New SARS-CoV/ACE2 inhibitor assays & small molecules for drug discovery
Many initiatives led by worldwide scientific networks are currently being launched to decipher cellular mechanisms involved in SARS-CoV-2 cellular entry. For example, a recent study has identified 332 high confidence SARS-CoV-2-human protein-protein interactions (Gordon D.E. at al. “A SARS-CoV-2-Human Protein-Protein Interaction Map Reveals Drug Targets and Potential Drug-Repurposing” (March 2020) bioRxiv). All these efforts are aimed at rapidly discovering antiviral drugs with proven efficacy, and at developing vaccines to prevent COVID-19 outbreaks. This crisis also enables pharma & biotech companies to reposition their existing antiviral drugs (Harrison C. “Coronavirus puts drug repurposing on the fast track” (Feb. 2020), Nature). In this post, we’ll introduce new, recently released in vitro assays and SARS-CoV related chemical compounds and compound libraries to support COVID-19 early phase drug discovery projects.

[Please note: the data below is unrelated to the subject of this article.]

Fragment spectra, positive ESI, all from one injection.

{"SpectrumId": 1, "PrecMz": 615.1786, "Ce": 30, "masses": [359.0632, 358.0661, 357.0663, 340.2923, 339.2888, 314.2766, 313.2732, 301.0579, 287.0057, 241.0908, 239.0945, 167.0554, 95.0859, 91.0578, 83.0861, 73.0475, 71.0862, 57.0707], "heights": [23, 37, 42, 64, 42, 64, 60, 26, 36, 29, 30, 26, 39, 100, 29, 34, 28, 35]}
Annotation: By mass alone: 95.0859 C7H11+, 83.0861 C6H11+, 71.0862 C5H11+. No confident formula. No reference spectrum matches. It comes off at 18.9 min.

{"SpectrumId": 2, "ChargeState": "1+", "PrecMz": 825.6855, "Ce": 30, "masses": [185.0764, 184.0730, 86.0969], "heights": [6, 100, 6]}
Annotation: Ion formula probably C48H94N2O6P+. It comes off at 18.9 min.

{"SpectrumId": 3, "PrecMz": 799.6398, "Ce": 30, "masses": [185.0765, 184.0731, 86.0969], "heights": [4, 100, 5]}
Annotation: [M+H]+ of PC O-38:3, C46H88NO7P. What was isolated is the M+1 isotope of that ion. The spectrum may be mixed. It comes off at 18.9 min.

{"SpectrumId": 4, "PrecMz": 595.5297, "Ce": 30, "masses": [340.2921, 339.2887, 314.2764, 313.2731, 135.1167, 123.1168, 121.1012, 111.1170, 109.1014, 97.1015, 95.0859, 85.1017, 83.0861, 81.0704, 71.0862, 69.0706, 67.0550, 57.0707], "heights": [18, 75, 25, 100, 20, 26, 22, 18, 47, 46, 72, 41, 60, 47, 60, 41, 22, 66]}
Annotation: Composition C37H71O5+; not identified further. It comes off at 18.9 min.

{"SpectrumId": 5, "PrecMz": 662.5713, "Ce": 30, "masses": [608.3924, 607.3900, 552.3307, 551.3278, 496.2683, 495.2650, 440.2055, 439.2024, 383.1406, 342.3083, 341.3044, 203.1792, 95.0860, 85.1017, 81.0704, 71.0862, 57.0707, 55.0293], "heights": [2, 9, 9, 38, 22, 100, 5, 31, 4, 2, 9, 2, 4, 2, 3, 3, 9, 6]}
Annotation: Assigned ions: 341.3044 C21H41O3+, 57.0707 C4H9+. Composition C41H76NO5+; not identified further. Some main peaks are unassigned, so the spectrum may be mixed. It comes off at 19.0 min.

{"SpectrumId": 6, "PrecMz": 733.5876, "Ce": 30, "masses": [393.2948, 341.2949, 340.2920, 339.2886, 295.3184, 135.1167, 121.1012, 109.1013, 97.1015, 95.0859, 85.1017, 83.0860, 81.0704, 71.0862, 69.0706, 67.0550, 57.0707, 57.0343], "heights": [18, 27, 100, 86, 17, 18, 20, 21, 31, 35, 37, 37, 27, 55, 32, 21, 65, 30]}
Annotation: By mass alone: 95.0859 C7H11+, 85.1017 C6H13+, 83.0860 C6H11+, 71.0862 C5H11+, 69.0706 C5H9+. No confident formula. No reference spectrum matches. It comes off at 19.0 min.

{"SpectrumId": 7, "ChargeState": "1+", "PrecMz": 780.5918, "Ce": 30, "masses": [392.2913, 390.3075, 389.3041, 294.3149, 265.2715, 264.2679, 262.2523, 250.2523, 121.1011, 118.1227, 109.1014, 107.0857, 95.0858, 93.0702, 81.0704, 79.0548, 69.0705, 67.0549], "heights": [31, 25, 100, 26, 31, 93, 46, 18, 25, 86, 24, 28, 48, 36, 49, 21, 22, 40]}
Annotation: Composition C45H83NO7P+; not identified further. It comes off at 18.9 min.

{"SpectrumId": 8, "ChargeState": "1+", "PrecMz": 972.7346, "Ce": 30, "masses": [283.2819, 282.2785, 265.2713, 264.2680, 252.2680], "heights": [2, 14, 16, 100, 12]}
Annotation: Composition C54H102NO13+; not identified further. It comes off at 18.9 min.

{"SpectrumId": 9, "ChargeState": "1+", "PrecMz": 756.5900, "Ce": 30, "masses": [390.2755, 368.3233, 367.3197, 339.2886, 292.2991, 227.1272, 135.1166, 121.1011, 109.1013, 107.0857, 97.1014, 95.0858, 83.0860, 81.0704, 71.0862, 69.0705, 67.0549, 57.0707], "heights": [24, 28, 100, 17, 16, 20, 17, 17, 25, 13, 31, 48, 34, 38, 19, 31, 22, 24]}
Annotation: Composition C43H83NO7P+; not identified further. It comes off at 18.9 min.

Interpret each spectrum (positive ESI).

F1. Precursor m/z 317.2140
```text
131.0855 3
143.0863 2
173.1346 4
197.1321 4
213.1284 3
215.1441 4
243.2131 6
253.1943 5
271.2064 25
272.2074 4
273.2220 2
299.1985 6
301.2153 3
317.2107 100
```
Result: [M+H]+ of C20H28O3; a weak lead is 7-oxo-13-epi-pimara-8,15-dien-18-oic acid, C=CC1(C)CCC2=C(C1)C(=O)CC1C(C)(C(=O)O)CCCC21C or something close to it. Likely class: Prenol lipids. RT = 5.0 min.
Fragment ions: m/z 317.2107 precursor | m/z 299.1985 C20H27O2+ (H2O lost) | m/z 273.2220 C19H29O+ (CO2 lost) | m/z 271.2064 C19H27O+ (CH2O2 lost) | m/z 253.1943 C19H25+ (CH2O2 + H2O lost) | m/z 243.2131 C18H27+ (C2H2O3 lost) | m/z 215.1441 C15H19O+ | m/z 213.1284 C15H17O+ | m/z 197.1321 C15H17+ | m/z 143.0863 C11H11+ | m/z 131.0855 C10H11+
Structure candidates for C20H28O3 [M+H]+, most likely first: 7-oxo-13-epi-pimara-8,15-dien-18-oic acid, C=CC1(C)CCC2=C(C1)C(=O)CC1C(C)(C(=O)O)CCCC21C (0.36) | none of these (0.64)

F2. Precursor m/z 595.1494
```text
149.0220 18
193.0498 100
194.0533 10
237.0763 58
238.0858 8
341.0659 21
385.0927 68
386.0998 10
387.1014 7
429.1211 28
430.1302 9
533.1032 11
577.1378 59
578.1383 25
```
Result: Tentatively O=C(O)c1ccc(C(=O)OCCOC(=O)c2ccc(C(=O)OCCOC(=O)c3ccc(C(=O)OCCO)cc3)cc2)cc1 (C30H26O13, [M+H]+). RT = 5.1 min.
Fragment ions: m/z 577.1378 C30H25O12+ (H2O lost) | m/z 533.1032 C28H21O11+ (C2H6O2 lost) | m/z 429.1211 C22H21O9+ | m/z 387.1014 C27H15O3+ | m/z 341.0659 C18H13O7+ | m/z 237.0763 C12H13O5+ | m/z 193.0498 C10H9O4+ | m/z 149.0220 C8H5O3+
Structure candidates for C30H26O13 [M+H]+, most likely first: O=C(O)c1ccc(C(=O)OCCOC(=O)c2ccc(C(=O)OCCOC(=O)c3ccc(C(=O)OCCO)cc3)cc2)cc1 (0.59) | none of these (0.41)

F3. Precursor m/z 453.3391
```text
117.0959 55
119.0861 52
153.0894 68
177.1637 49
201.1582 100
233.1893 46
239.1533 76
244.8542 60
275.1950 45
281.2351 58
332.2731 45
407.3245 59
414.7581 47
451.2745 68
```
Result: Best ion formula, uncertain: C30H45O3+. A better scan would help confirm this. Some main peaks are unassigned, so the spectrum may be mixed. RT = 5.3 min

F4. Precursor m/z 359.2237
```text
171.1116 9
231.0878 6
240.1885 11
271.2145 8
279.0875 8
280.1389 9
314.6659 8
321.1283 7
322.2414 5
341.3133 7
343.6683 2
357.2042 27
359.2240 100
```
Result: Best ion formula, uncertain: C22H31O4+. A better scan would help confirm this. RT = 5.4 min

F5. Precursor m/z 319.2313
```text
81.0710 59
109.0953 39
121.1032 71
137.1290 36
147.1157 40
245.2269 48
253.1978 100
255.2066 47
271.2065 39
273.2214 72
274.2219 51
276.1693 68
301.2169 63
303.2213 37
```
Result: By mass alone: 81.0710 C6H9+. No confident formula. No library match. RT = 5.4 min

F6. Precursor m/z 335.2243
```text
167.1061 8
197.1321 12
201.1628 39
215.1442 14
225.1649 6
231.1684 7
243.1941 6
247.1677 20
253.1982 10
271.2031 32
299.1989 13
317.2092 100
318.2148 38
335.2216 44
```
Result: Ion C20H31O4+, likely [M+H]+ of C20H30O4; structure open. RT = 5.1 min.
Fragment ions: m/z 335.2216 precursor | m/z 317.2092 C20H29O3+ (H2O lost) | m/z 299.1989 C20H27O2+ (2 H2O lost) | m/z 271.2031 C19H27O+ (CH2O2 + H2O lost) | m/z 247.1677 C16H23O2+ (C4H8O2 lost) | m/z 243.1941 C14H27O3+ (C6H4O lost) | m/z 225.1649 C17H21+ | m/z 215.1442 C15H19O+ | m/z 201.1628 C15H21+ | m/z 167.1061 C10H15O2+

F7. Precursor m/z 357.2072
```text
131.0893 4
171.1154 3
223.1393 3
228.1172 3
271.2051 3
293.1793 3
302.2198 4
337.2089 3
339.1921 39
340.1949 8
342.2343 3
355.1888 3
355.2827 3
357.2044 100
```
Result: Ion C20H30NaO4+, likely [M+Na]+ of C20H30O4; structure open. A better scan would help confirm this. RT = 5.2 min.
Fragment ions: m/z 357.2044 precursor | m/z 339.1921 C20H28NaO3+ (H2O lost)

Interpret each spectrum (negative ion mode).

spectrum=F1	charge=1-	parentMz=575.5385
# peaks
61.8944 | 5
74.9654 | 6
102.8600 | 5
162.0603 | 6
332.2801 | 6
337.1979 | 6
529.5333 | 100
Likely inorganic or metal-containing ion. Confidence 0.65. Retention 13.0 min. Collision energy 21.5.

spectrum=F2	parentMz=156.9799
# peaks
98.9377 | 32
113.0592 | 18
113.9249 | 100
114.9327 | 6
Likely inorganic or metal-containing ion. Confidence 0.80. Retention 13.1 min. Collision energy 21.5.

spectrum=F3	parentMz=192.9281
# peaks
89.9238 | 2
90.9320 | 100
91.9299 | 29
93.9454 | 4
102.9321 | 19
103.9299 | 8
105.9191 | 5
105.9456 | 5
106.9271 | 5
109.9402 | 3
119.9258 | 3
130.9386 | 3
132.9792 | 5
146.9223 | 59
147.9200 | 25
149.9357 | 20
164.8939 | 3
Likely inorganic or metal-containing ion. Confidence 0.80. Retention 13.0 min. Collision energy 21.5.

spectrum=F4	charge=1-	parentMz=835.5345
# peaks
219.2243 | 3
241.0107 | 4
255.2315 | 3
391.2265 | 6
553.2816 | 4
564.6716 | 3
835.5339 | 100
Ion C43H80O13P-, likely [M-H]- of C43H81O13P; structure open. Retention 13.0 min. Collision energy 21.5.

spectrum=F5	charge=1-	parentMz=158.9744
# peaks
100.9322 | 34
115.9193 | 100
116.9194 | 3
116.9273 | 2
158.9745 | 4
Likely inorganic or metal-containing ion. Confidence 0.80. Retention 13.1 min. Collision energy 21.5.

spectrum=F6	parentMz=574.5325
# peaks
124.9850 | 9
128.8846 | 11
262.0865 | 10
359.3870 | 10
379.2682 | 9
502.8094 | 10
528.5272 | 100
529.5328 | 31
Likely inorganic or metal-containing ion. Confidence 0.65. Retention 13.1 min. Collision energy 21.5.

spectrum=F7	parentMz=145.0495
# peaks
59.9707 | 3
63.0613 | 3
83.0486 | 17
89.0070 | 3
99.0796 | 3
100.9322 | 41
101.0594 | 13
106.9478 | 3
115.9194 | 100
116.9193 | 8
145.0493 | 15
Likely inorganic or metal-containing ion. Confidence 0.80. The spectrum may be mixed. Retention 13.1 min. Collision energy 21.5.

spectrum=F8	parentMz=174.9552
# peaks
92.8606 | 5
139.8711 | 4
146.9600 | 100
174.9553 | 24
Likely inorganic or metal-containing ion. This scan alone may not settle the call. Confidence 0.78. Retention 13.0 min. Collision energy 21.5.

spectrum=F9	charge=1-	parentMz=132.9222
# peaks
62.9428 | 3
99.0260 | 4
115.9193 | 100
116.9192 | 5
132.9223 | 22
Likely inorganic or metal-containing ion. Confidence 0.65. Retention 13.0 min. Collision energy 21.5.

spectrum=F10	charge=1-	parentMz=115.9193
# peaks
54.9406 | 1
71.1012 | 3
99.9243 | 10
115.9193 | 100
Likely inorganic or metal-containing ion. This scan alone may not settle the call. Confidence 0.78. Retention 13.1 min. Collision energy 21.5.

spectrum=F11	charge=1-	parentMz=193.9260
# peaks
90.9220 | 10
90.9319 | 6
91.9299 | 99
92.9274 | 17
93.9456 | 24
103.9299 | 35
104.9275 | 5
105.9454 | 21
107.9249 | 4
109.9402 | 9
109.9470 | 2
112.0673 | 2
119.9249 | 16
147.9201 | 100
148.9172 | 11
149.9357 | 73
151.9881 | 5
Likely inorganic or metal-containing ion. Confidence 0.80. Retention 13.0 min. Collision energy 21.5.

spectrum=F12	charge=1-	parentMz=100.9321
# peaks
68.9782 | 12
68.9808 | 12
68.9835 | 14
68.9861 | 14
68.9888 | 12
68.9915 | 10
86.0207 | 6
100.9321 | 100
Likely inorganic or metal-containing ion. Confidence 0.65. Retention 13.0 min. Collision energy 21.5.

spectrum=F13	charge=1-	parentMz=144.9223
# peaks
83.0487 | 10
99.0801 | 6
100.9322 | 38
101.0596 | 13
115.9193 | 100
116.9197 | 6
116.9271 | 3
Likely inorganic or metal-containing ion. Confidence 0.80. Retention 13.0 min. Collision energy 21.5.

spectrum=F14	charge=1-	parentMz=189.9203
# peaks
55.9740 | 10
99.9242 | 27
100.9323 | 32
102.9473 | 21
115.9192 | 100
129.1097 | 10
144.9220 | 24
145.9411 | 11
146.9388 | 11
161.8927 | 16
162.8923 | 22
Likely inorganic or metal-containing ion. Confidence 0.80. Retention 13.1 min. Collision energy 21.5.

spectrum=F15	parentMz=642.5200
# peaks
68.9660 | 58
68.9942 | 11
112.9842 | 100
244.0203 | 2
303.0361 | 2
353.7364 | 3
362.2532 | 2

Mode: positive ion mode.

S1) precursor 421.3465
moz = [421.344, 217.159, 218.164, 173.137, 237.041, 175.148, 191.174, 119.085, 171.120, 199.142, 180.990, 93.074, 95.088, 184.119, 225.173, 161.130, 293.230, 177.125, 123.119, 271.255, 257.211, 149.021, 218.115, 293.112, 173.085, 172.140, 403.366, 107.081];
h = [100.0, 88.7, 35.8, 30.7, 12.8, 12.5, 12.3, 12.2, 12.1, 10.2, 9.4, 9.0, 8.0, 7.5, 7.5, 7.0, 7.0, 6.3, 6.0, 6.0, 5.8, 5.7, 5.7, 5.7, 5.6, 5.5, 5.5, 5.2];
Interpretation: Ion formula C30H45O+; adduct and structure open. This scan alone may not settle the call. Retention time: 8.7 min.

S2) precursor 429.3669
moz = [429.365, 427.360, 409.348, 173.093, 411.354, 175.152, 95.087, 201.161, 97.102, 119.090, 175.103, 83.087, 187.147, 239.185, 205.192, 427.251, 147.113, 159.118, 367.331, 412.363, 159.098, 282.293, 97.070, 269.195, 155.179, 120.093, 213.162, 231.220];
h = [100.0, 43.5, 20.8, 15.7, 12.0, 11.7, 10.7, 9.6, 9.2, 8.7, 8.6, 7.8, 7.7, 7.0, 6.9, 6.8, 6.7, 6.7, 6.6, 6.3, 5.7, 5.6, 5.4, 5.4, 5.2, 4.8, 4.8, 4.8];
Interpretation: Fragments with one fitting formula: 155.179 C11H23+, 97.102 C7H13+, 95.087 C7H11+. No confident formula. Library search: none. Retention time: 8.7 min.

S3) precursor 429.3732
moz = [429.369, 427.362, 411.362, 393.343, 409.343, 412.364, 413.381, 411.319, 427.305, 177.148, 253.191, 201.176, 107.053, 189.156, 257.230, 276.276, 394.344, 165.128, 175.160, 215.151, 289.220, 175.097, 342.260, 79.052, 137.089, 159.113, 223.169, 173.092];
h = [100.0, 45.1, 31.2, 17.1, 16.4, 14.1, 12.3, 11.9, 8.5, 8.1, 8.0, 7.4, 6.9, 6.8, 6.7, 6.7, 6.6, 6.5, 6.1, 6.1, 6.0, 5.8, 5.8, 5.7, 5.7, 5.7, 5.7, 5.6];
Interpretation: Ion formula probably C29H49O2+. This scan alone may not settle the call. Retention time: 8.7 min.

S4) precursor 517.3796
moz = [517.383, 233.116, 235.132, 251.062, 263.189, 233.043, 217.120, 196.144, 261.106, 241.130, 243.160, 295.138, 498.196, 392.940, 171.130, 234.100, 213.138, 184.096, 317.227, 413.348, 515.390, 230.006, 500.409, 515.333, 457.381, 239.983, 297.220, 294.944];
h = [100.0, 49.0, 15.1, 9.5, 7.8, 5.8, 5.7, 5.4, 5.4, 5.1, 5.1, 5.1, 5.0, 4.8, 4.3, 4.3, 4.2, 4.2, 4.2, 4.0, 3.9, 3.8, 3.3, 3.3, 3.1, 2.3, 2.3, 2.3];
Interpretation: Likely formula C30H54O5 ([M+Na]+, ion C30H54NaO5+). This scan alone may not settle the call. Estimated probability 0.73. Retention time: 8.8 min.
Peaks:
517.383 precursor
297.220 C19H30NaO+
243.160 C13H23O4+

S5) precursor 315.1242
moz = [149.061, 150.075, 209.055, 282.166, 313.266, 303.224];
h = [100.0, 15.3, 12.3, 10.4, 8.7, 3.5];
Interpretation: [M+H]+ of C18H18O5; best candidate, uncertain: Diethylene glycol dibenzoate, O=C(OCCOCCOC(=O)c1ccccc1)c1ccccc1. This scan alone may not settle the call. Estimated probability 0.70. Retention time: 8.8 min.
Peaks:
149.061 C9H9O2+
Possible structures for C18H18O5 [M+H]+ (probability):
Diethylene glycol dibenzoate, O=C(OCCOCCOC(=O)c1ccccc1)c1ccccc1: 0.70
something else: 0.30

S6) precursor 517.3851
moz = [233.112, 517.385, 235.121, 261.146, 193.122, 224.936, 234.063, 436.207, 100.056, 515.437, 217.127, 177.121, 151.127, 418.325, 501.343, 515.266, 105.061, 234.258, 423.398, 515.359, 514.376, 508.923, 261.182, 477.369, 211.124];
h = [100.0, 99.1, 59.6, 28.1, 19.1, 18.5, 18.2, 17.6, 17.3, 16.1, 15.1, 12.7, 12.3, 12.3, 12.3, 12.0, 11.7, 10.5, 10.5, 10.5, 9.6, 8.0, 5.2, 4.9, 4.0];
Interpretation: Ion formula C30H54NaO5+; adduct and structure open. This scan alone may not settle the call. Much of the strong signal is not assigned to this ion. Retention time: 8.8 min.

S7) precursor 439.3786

SARS-CoV-2 uses the SARS-CoV receptor Angiotensin-Converting Enzyme 2 (ACE2) for host cell entry (Hoffmann M. et al. “SARS-CoV-2 Cell Entry Depends on ACE2 and TMPRSS2 and Is Blocked by a Clinically Proven Protease Inhibitor” (March 2020) Cell). This entry is indeed mediated by an interaction between the SARS-CoV Spike (S) glycoprotein-binding domain (RBD) and the ACE2 receptor present at the surface of numerous pulmonary cell types. Therefore, therapeutically active drugs targeting the interaction between the COVID-19 S protein and the ACE2 receptor may be a center of interest for drug discoverers. Human neutralizing antibodies targeting the Spike protein and blocking SARS-CoV-2 cellular entry are also promising therapeutical strategies; the 4D11 human mAB being the first neutralizing antibody being identified so far (Wang C. et al. “A human monoclonal antibody blocking SARS-Cov-2 infection” (May 2020) Nature).